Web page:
3 Big Questions to Ponder on Before Choosing Between a 15-Year or a 30-Year Mortgage

by Emily Guy Birken · 14 comments

It’s a deceptively simple question: do you want to own your home in 15 years or 30? We all know the pros and cons of each term — the shorter mortgage term has higher monthly payments, but you build equity more quickly and pay less over the life of the mortgage, whereas the 30 year term frees up money each month to be used elsewhere. But how do you know which is the right term for you? Here are some questions to ask yourself to help you determine which mortgage term to choose.

How much house do you need?

I suspect that fewer people make this mistake now than before the housing collapse, but it is important to remember how foolish it is to be house-poor. A “benefit” of the 30-year mortgage is the fact that it allows you to purchase a more expensive home that you could not necessarily afford with a shorter term. But it’s one thing to make a slight stretch to buy the right house and it’s quite another to reach far beyond your means.

It makes good sense to purchase a home you could afford even with the monthly payment of a 15-year mortgage. Then you will have the flexibility of deciding which is right for your budget, rather than having to take the 30-year option.

How long do you plan to spend in the house?

If you think you’ll stay in the house for 5 years or less, then you’ll need to weigh the consequences of spending more per month (and therefore having more equity available when you sell) to those of keeping your monthly housing payments low while you are anticipating some sort of move in the future. Will you need the equity more later or the extra money in your monthly budget now?

If you expect to stay in your home for the long haul, that also presents you with some choices. A 30-year mortgage gives you some financial leeway to either purchase a house you could grow into (i.e., a more expensive home) or spend money on renovations that will make a more modest house become yours. But paying off that mortgage in 15 years means that you will have a “windfall” of extra money each month while you are still several years from retirement.

How much financial flexibility do you need?

If you can swing the payment on a 15-year term, will that leave you with enough wiggle room at the end of each month? It can be easy to crunch the numbers and get dollar signs in your eyes when thinking about how much you will save in interest over that time. But don’t forget that you have to live on your monthly budget, and the difference between a 15- and a 30-year term might be the difference between a night at the steak house once a month and grabbing burgers at the local drive through.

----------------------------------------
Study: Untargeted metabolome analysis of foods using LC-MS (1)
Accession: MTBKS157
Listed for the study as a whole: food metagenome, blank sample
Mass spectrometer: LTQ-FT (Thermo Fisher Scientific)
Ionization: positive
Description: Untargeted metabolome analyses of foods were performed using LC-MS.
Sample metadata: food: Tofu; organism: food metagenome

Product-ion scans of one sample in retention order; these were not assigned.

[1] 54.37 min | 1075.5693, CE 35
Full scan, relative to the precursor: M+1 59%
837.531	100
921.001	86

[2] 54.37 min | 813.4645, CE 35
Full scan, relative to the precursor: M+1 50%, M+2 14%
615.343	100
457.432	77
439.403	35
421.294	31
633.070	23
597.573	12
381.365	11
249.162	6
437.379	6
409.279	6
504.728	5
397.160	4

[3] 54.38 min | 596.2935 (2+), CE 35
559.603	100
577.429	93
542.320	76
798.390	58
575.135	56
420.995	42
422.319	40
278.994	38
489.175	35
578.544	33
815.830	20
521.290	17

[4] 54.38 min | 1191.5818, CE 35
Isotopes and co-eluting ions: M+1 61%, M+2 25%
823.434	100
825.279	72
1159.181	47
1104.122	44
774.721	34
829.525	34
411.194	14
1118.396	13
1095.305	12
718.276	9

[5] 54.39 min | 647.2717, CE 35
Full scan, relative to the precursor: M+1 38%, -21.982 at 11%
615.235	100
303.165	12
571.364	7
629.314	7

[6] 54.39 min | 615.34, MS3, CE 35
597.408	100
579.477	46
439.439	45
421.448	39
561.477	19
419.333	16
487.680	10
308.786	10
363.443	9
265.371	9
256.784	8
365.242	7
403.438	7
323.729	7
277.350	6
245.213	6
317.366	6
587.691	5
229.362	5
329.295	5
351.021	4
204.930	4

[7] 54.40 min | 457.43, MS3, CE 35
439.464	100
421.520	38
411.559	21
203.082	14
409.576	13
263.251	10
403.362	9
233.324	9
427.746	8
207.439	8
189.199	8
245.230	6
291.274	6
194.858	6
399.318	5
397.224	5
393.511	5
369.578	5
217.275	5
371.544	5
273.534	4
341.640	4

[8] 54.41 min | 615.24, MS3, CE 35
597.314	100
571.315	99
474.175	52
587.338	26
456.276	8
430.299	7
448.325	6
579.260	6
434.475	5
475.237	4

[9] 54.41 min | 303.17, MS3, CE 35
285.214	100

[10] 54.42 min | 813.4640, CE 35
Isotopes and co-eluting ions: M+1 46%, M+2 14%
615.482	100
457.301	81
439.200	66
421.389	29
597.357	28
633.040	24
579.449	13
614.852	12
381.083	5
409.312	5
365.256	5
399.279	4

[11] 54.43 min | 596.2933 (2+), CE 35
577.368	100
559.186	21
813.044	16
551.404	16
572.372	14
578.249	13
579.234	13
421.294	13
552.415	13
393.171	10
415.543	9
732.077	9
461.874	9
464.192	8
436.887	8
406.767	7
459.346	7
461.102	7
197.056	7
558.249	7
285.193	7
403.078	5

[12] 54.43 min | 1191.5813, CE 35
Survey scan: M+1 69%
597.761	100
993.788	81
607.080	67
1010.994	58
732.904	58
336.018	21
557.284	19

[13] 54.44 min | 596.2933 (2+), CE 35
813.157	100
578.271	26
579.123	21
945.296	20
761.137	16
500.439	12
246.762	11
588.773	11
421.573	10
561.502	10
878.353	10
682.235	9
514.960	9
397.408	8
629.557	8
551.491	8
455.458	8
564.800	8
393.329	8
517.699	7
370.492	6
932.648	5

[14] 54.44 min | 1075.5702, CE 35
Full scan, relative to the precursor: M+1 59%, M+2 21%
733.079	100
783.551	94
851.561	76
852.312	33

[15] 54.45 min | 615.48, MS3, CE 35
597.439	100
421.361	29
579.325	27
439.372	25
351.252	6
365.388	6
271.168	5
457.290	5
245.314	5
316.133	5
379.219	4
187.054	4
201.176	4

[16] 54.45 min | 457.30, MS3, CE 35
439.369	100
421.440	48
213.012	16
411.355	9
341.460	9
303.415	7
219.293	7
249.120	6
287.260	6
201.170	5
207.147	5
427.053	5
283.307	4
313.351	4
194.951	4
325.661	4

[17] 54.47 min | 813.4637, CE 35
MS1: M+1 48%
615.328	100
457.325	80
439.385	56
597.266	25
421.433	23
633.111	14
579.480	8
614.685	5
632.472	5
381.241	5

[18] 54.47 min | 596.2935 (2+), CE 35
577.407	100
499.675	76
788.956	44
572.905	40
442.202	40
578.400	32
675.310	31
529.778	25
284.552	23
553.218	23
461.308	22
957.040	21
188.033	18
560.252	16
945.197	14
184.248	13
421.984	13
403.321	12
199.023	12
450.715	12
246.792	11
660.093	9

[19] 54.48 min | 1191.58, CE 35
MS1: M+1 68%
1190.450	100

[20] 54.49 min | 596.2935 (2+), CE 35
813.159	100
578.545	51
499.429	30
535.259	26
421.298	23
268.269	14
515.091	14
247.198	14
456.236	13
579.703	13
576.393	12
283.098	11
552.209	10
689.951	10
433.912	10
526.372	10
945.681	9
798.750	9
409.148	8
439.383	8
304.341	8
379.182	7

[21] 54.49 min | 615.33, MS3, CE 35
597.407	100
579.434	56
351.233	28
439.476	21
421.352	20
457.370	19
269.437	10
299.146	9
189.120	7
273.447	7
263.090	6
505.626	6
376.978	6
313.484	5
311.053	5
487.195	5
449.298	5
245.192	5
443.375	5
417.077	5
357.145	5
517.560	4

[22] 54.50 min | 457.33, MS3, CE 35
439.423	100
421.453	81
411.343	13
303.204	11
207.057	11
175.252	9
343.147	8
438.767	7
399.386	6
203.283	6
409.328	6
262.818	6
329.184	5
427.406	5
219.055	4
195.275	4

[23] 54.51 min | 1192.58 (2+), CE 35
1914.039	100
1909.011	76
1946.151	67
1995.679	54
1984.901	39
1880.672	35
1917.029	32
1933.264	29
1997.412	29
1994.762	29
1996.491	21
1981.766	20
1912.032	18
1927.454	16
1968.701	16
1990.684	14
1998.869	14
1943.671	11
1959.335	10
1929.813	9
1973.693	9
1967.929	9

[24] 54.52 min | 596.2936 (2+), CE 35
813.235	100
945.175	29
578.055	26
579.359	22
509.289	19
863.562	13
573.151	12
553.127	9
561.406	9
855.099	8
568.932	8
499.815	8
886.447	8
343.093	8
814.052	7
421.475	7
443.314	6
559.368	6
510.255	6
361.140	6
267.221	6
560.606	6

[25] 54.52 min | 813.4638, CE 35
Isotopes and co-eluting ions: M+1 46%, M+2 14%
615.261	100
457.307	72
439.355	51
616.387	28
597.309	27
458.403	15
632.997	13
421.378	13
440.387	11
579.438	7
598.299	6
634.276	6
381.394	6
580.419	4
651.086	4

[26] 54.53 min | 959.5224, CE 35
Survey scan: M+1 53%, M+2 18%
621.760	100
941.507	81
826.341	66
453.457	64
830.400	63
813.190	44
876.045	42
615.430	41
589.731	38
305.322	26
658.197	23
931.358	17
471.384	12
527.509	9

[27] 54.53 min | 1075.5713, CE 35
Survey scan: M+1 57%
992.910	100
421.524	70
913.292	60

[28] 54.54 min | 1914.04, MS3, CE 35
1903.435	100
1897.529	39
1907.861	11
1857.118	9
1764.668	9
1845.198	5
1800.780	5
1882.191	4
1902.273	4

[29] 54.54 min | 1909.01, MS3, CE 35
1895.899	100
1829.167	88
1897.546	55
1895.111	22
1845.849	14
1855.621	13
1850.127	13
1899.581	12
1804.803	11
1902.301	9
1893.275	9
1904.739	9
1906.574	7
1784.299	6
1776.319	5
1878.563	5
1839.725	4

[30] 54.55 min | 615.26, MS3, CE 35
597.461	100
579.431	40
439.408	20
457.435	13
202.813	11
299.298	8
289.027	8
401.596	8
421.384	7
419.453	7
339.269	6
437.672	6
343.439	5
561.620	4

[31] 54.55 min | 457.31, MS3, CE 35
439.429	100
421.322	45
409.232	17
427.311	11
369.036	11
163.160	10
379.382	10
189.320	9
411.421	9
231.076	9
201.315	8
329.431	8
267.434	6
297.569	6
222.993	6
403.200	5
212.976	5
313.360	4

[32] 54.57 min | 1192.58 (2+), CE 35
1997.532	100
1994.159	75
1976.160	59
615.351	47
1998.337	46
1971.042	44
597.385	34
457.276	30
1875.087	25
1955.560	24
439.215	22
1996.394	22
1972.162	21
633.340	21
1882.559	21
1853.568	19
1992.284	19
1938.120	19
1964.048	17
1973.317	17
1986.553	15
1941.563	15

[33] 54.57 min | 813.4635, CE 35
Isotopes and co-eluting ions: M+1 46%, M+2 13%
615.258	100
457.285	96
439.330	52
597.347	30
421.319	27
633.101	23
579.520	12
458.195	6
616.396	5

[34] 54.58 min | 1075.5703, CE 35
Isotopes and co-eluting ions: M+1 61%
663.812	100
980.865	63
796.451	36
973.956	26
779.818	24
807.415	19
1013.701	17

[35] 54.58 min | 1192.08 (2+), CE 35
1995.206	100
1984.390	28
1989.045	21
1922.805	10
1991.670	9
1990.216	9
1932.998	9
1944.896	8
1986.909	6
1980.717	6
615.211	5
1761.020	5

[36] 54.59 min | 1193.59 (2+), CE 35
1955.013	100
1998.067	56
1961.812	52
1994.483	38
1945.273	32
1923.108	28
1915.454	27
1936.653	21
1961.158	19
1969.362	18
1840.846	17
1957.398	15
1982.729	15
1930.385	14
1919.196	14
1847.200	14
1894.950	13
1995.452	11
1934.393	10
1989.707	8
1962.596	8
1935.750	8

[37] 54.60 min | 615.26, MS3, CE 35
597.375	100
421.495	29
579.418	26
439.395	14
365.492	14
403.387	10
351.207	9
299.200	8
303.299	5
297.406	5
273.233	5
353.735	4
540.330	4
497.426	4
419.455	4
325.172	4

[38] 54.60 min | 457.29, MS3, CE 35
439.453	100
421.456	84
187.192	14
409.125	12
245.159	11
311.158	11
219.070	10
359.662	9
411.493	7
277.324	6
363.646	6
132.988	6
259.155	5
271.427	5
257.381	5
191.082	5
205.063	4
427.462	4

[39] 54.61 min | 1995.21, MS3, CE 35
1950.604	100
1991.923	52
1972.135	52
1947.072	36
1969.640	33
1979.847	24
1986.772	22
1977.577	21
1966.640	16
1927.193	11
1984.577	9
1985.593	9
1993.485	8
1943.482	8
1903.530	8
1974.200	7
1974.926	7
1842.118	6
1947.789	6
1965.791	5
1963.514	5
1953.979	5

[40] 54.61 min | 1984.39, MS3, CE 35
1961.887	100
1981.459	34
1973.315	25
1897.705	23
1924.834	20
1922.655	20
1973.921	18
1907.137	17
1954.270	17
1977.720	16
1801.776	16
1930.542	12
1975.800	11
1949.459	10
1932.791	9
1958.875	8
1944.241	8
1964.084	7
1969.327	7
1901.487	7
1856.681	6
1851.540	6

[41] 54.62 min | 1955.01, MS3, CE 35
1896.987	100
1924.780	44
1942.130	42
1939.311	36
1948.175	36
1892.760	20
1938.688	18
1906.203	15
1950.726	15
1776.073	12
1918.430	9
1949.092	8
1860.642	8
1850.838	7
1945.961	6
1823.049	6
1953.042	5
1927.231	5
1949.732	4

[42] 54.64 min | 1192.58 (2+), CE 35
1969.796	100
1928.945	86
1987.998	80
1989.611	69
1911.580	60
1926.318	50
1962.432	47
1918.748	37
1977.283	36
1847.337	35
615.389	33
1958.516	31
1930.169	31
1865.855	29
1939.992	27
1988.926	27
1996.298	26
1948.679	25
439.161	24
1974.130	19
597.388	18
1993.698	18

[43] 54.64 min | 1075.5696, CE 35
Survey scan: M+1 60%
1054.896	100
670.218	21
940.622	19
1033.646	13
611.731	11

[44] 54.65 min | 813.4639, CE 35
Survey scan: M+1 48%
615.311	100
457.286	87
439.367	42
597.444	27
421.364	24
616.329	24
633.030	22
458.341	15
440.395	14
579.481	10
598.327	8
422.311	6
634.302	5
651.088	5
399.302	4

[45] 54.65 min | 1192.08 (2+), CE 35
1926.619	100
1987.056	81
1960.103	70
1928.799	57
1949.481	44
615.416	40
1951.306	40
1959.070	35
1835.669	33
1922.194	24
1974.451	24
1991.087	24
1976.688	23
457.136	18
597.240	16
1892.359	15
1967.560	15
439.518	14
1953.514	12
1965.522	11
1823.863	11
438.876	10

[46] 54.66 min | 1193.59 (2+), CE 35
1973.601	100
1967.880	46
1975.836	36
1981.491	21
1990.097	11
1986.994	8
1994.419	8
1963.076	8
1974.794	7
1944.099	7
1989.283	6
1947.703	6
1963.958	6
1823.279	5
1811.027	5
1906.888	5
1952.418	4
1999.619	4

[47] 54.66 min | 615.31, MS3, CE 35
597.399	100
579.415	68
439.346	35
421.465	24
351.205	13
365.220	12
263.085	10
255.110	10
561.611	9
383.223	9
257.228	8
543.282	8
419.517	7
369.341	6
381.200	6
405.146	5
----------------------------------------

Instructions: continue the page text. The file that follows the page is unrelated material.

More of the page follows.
For some homeowners, taking a 30-year mortgage and sending double payments each month is a happy medium that still allows for flexibility if life sends you a financial curve ball — or if you just miss the extras and instead send in one payment that month to pay for some of the luxuries.

Unfortunately, there is no easy answer to the 15 or 30-year mortgage question, as it all depends on your circumstances. However, making sure that you think through the consequences of either term will help you make the best money decision for your life and budget.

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  • Liquiddm says:

    The 30 year mortgage is an obvious choice where rates are at this time. There is not a huge difference in interest savings when you compare 15 to 30 year rate versus the flexibility of a 30 year note. If you make the same principal payments on a 30 year mortgage that the 15 year mortgage requires on a $200,000 loan with .75% rate difference it would be paid in 16 years 1 month vs 15 years. You would pay $19,000 more in interest but enjoy the flexibility of a PI payment of $984 vs 15 years $1430. This is what we call a no brainer considering the average person moves well before a loan is paid off. I always consult my clients to enjoy the flexibility of a home loan compared to strapping yourself to a mortgage payment. Where else can you free up nearly $450 a month if all h*** breaks loose!

    It just takes discipline to send in the extra and a responsible lender who will not penalize you for doing so. The above PI payments were taking into account a 4.25% vs 3.5%.

  • R Kawalek says:

    There are huge savings available by using a 15-year mortgage, beyond the obvious fact that you will own your home much sooner. The interest rates on 15-year mortgages usually run about 0.75% lower than those for a 30-year loan. A person borrowing $250K at 3.5% today would pay over $154K in interest to the bank over the life of the mortgage. Borrowing the same amount at 2.75% for 15 years results in paying only $55K interest. A savings of over $100K! The tax deductions also still run about the same for both loans, because they both exceed the standard deduction on the early years only.
    Of course, not everyone can afford the higher payments for the shorter loan, but some smart decisions such as buying or building a smaller home, or saving a larger down payment – can make the payments more manageable.
    I have a book underway that will explore these topics – essential for the largest financial decision most of us will ever make. The rough title is: “The Real Cost of Home, and how to save a fortune buying it”. Contact me if you are interested in an early copy.

  • monkeyfurball says:

    I went with a 15 yr loan. That way I was forced to purchase a less expensive house because the payment was larger. With a 15 yr loan you will also get a lower interest rate than a 30 yr loan. So 10 yrs have gone by and my house will be paid off in 5 yrs. Feels real good, especially since the last Recession knocked 40% off the home’s value. I saved a few hundred thousand dollars in interest going with the shorter loan.